Questions/ideas


#1

I read through the documentation of AIL. I understand that the current functionality and documentation are limited and will be extended. I post a few (maybe too detailed) questions and ideas. I don’t know if some of them have an impact on the design.

  1. The documentation does not say which data types are natively supported by SciDB. Will complex and date/time also be supported?

  2. Nested arrays were planned, but it does not say anything about it. Can you, for example, get a subset from a nested array in elements of the main array, probably as a single higher-dimensioned array?

  3. I assume that chunks are stored distributedly (in maybe a round-robin way). Will there be a way to control how they are distributed in case you know that operations you want to do can benefit from keeping chunks together.
    Similarly, are there ways to control how attributes are stored. I can imagine that lesser used attributes could be stored separate from more frequently used attributes (a la columnar storage in RDBMS).

  4. I find it quite limiting that the chunk size must divide the array size evenly. Will that also be the case in later versions?

  5. I hope that in the future functions like standard deviation, median, etc. will be added. I understand that doing a median on a distributed array is not easy, but we need such robust statistics. Also functions like any, all, ntrue are useful.
    Currently only array to scalar reduction functions are present, but I hope that array to array reduction functions will also become available (e.g. take the minimum along one axis and the maximum of the result).
    Furthermore a function like a running median is also very useful (e.g. to subtract the background from pixels in an (radio-)astronomical image).

  6. I very much dislike the ability of an array origin (I guess that start in CREATE ARRAY means an origin), because it is a source of errors. We once had a C++ Array class where one could specify an origin, but when using it people always forgot about the origin when indexing it. I see something similar happening for SciDB arrays with origins. What is the rationale behind the support of origins?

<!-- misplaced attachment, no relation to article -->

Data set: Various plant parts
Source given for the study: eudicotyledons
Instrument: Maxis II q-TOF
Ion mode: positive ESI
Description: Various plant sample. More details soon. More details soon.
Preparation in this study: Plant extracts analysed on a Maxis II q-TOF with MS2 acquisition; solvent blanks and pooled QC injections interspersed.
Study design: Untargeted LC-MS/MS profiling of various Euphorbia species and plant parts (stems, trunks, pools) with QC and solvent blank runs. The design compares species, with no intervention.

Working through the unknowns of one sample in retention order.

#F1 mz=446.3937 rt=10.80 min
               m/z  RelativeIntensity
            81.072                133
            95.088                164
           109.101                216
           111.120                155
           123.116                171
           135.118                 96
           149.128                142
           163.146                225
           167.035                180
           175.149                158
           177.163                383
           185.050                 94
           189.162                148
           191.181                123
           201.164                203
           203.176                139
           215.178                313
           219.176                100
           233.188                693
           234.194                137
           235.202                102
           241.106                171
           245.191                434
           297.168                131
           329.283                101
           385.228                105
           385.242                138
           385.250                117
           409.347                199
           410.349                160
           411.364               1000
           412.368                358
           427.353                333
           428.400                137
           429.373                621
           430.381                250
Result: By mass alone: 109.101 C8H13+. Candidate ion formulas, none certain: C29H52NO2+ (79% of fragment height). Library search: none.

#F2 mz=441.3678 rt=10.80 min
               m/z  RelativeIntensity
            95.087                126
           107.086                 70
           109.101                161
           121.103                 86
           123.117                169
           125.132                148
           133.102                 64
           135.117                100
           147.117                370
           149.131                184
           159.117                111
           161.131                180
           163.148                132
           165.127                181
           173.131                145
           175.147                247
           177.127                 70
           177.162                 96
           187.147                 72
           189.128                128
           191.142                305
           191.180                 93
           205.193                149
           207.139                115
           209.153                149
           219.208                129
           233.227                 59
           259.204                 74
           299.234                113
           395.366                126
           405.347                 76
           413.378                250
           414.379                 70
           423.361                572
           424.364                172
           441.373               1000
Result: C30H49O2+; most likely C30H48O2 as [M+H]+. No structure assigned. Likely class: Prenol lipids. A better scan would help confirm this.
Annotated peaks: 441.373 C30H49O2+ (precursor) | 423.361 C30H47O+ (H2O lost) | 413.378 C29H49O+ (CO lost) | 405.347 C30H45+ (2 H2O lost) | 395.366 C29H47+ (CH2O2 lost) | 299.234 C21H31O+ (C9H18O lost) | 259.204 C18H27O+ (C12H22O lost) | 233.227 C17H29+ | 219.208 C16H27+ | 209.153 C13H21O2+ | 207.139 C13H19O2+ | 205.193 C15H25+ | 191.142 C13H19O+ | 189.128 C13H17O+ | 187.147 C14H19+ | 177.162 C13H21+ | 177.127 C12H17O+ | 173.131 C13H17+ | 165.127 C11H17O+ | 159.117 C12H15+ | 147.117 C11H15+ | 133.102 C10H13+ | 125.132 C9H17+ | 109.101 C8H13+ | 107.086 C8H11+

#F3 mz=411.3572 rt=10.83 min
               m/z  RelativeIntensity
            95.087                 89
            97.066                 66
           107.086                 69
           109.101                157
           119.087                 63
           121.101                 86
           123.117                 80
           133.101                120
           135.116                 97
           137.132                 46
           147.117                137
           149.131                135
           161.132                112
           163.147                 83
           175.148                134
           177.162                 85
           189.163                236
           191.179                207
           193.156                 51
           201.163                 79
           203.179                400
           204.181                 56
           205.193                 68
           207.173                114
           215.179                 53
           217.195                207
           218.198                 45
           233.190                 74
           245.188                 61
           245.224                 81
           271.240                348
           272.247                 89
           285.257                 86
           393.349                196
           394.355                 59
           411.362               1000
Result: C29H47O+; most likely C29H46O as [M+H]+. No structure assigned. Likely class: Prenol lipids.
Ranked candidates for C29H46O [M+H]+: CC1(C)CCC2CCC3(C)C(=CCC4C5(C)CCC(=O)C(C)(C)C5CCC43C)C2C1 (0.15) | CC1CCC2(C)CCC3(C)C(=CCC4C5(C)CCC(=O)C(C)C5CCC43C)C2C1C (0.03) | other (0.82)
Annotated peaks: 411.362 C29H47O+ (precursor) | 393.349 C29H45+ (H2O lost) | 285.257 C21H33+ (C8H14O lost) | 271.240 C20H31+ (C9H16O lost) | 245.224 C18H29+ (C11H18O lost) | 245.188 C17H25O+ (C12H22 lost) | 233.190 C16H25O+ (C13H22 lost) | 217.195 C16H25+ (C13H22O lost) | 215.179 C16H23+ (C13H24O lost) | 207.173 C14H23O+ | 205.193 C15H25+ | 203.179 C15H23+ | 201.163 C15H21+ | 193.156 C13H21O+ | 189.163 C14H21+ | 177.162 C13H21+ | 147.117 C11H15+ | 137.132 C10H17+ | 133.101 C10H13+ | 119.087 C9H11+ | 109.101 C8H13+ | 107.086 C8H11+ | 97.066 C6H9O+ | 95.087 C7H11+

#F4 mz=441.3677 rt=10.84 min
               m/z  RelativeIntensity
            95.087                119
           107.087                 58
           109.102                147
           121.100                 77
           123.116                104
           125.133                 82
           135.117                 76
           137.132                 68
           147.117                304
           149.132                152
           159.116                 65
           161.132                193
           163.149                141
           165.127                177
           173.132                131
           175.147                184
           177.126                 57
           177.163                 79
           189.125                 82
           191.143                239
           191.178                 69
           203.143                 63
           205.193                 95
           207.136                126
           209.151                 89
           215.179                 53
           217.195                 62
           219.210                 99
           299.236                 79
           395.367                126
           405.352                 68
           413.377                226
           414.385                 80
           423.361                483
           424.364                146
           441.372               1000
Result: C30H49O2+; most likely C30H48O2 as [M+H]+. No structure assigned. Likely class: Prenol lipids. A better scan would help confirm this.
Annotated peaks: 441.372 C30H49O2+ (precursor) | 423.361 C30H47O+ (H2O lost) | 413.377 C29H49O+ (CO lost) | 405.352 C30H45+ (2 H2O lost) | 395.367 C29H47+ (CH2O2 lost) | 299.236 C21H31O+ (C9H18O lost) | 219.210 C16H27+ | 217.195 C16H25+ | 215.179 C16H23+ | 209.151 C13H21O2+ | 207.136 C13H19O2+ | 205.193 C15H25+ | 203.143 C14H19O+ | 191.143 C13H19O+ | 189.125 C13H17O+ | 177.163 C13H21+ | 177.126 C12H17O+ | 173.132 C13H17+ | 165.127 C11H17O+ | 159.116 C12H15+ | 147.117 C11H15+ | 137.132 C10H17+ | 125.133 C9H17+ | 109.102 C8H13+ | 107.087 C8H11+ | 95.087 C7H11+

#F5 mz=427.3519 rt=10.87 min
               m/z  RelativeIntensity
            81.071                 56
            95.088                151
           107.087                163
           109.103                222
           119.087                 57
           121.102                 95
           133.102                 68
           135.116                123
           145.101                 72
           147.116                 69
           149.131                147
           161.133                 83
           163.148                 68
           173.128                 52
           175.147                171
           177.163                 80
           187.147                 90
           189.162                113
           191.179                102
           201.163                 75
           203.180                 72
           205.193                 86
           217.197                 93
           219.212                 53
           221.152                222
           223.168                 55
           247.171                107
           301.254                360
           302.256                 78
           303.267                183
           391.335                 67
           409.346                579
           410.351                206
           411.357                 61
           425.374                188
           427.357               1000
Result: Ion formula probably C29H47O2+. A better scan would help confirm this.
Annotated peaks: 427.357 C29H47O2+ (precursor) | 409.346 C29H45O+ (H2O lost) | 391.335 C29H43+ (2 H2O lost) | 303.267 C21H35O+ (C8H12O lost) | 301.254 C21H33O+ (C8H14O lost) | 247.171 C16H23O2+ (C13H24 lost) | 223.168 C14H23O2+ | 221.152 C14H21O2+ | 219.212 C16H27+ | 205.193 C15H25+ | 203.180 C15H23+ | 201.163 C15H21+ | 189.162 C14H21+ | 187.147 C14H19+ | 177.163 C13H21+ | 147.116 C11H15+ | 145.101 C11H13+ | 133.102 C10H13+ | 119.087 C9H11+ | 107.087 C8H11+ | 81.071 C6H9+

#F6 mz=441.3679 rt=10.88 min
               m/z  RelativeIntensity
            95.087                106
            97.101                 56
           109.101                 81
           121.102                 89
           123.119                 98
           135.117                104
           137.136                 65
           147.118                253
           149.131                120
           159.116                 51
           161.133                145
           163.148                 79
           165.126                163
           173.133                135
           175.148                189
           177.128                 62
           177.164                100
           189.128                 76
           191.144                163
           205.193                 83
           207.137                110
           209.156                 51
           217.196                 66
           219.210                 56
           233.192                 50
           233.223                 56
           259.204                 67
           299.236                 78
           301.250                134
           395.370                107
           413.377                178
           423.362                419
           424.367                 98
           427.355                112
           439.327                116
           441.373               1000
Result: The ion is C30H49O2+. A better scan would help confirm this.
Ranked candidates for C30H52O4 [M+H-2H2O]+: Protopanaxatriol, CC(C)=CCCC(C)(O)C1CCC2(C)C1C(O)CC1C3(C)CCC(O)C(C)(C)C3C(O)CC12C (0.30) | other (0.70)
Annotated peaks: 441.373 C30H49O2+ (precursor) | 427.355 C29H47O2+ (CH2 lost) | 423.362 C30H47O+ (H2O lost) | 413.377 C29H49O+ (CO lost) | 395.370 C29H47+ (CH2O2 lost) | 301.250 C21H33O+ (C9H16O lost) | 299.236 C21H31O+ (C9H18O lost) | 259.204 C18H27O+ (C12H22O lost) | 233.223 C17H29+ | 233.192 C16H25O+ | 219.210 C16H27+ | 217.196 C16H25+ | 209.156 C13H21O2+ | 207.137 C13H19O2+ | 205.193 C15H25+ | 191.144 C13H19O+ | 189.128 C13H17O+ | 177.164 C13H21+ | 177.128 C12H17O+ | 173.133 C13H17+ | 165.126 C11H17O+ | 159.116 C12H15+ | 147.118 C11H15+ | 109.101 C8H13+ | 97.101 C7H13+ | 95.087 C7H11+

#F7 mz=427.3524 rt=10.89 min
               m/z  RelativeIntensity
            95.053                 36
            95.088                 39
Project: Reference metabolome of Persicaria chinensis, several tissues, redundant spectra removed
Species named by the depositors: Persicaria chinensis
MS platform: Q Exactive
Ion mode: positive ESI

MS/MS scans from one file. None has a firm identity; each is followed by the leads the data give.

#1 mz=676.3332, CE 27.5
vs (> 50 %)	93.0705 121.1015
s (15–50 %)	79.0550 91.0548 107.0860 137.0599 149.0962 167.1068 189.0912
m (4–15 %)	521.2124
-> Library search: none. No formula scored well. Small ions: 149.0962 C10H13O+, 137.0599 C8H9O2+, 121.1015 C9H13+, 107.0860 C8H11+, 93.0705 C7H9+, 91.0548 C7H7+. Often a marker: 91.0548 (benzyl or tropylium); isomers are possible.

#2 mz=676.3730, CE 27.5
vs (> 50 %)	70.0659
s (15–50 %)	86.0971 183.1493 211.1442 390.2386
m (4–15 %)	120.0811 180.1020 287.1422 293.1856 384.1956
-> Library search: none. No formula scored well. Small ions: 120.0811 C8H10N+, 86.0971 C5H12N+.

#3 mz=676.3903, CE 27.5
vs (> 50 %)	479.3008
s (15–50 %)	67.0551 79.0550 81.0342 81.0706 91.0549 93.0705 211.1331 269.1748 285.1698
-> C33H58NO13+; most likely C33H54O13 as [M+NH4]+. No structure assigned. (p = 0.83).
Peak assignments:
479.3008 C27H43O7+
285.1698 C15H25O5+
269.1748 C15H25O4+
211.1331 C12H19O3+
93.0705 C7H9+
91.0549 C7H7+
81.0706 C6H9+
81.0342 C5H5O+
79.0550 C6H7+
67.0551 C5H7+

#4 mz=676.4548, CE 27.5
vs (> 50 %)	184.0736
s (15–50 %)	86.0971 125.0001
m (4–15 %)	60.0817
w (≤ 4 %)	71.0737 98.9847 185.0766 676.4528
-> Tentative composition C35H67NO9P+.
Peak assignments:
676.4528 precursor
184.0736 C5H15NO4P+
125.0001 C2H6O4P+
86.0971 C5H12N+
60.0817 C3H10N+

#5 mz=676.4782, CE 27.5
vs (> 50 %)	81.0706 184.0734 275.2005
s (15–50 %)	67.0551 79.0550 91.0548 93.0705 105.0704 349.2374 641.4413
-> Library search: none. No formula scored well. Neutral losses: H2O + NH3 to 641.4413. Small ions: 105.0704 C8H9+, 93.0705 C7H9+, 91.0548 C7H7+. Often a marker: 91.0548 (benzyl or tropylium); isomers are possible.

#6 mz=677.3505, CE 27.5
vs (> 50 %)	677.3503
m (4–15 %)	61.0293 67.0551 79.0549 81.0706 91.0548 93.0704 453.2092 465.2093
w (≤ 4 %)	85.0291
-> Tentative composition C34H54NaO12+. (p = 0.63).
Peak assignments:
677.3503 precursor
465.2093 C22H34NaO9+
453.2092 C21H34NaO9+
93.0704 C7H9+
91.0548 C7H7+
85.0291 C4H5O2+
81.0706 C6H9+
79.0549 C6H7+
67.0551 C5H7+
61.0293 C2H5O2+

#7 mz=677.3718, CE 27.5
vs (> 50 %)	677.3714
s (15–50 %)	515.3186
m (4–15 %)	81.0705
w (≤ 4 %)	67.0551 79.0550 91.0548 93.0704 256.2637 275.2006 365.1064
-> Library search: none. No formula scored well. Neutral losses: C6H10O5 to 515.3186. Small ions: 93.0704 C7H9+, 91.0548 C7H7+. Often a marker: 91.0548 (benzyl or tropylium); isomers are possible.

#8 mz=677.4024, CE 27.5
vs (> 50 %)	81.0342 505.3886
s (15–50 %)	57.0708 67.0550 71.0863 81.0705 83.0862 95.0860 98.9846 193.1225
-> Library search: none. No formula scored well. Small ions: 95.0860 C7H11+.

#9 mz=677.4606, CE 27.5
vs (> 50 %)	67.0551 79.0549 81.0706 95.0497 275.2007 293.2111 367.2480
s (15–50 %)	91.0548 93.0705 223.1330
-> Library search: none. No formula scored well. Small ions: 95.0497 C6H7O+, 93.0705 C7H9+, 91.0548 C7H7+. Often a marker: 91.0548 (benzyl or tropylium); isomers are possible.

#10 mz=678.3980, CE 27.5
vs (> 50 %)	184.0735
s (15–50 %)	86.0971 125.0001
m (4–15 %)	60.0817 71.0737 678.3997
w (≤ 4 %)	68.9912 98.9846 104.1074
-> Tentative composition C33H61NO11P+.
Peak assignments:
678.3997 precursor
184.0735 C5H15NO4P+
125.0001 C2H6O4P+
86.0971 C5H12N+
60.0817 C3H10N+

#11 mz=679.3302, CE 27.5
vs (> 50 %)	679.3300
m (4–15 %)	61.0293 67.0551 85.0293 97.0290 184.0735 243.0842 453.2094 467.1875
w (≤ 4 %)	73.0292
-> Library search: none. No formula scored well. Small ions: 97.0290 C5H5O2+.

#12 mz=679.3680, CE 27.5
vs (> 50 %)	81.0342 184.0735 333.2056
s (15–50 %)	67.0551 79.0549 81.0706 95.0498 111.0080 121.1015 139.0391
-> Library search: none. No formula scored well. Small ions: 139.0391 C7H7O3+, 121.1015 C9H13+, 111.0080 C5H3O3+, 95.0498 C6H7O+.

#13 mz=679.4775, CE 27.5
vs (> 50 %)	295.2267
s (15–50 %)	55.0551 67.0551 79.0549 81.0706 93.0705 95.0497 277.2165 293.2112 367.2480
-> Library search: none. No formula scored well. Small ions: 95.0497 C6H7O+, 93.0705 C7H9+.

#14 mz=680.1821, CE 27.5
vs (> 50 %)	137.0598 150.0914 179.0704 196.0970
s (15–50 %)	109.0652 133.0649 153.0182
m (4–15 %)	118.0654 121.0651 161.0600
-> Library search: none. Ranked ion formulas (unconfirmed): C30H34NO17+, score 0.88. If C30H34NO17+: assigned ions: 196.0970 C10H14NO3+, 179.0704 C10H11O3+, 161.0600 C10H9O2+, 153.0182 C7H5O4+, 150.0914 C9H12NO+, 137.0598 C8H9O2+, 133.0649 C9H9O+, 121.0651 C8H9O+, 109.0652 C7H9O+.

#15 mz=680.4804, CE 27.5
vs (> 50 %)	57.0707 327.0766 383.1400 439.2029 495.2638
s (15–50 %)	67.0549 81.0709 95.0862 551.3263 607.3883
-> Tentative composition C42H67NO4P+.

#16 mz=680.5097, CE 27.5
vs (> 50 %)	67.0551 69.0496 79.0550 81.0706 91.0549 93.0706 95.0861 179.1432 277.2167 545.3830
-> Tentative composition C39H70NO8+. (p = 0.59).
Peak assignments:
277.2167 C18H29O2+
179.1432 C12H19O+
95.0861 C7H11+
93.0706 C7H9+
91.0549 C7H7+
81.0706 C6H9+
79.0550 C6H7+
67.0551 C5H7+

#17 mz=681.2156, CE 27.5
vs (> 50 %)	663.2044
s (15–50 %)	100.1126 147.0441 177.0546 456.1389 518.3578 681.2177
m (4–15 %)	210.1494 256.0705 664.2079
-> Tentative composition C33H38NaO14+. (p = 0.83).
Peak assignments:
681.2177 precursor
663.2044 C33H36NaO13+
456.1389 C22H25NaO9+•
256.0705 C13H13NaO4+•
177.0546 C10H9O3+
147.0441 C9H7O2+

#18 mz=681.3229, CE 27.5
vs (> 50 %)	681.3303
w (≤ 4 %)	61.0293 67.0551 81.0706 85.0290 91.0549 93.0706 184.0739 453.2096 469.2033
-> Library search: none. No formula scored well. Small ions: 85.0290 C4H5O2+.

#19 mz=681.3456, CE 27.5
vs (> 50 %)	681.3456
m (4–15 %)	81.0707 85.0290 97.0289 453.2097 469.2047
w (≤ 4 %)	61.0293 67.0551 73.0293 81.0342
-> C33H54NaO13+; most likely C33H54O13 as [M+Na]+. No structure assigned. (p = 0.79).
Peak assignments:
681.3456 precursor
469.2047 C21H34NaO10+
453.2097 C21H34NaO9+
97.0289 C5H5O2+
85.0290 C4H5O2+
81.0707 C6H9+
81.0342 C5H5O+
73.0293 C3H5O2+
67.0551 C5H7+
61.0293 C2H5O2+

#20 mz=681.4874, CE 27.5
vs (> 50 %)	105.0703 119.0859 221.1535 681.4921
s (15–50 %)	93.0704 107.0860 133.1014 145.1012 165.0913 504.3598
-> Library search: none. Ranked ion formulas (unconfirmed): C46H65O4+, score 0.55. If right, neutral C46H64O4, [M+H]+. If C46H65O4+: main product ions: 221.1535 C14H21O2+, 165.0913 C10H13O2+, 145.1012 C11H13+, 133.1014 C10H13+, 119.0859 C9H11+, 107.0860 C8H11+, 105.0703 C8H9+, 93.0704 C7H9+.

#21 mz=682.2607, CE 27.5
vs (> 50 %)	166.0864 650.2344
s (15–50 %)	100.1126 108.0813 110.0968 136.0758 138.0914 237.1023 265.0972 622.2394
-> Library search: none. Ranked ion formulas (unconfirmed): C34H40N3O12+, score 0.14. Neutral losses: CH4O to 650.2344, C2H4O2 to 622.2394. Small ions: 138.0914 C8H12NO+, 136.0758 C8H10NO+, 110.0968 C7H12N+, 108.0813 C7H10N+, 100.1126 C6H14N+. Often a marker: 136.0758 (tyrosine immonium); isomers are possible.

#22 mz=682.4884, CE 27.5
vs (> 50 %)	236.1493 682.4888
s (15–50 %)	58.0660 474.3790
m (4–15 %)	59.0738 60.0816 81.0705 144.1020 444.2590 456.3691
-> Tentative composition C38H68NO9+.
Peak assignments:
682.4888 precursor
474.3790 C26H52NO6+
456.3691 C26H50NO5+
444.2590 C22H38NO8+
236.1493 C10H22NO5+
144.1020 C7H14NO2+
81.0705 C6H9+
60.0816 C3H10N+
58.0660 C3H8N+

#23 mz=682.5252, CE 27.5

7. I assume that the use of ‘-A’ in the sort function is an internal thing, otherwise a sort on an attribute expression cannot be done.

  8. I like the python way of indexing sequences, so I hope that in AQL one can use something like ARRAY[startx:endx:stridex, starty,endy,stridey, …] where indices can be omitted at will. Also negative indices (counting from the end) are useful. Does AIL has support for strides?
    Other applications might need the average of every K pixels instead of using a stride K. For example, when displaying an image of [10000,10000] values.

  9. I hope that in AQL you can address an attribute in an array with the . operator (like array.A).

  10. Why can’t you sort a multi-dimensional array? The result could be a 1-dim linearized array.

Cheers,
Ger


#2

Good suggestions and comments – thanks! I heard you will be coming to XLDB. We can talk further next week.


#3

Hi Gervandiepen!

First - thanks very much for your interest in SciDB! I’ll do my best to answer your questions in order.

  1. Date & Datetime as a data type. We’re absolutely going to support this. The reason we didn’t get to it already is that temporal types are a bit of a worm-can. If you’re going to do it “right” (say - implement the SQL, TSQL2 or the XQuery specification) then you need to get to not only the basic types, but also all those operations involving date / date time arithmetic, time zones, etc. None of it is hard. But doing it involves a lot of work.

Our current thinking is to a) get the user-defined type support right, and then b) use the UDT/UDF mechanism to implement out a complete set of temporal types. This would include the kinds of range types ({ BEGIN DATE, END DATE }) as well as the functions you would expect (BEFORE, OVERLAP, WITHIN, CONTAINS, etc).

  1. Nested Arrays. Sorry. We simply ran out of cycles on Nested Arrays. We’re currently trying to see where they fit into the priorities.

  2. a) Chunk distribution. Yes. In 0.75, we will provide a mechanism that will support hash, range and block cyclic distribution. b) Vertical partitioning. We here as SciDB are unashamed about stealing good ideas. The existing chunks contain data for only one attribute. That is, the storage manager is a column store.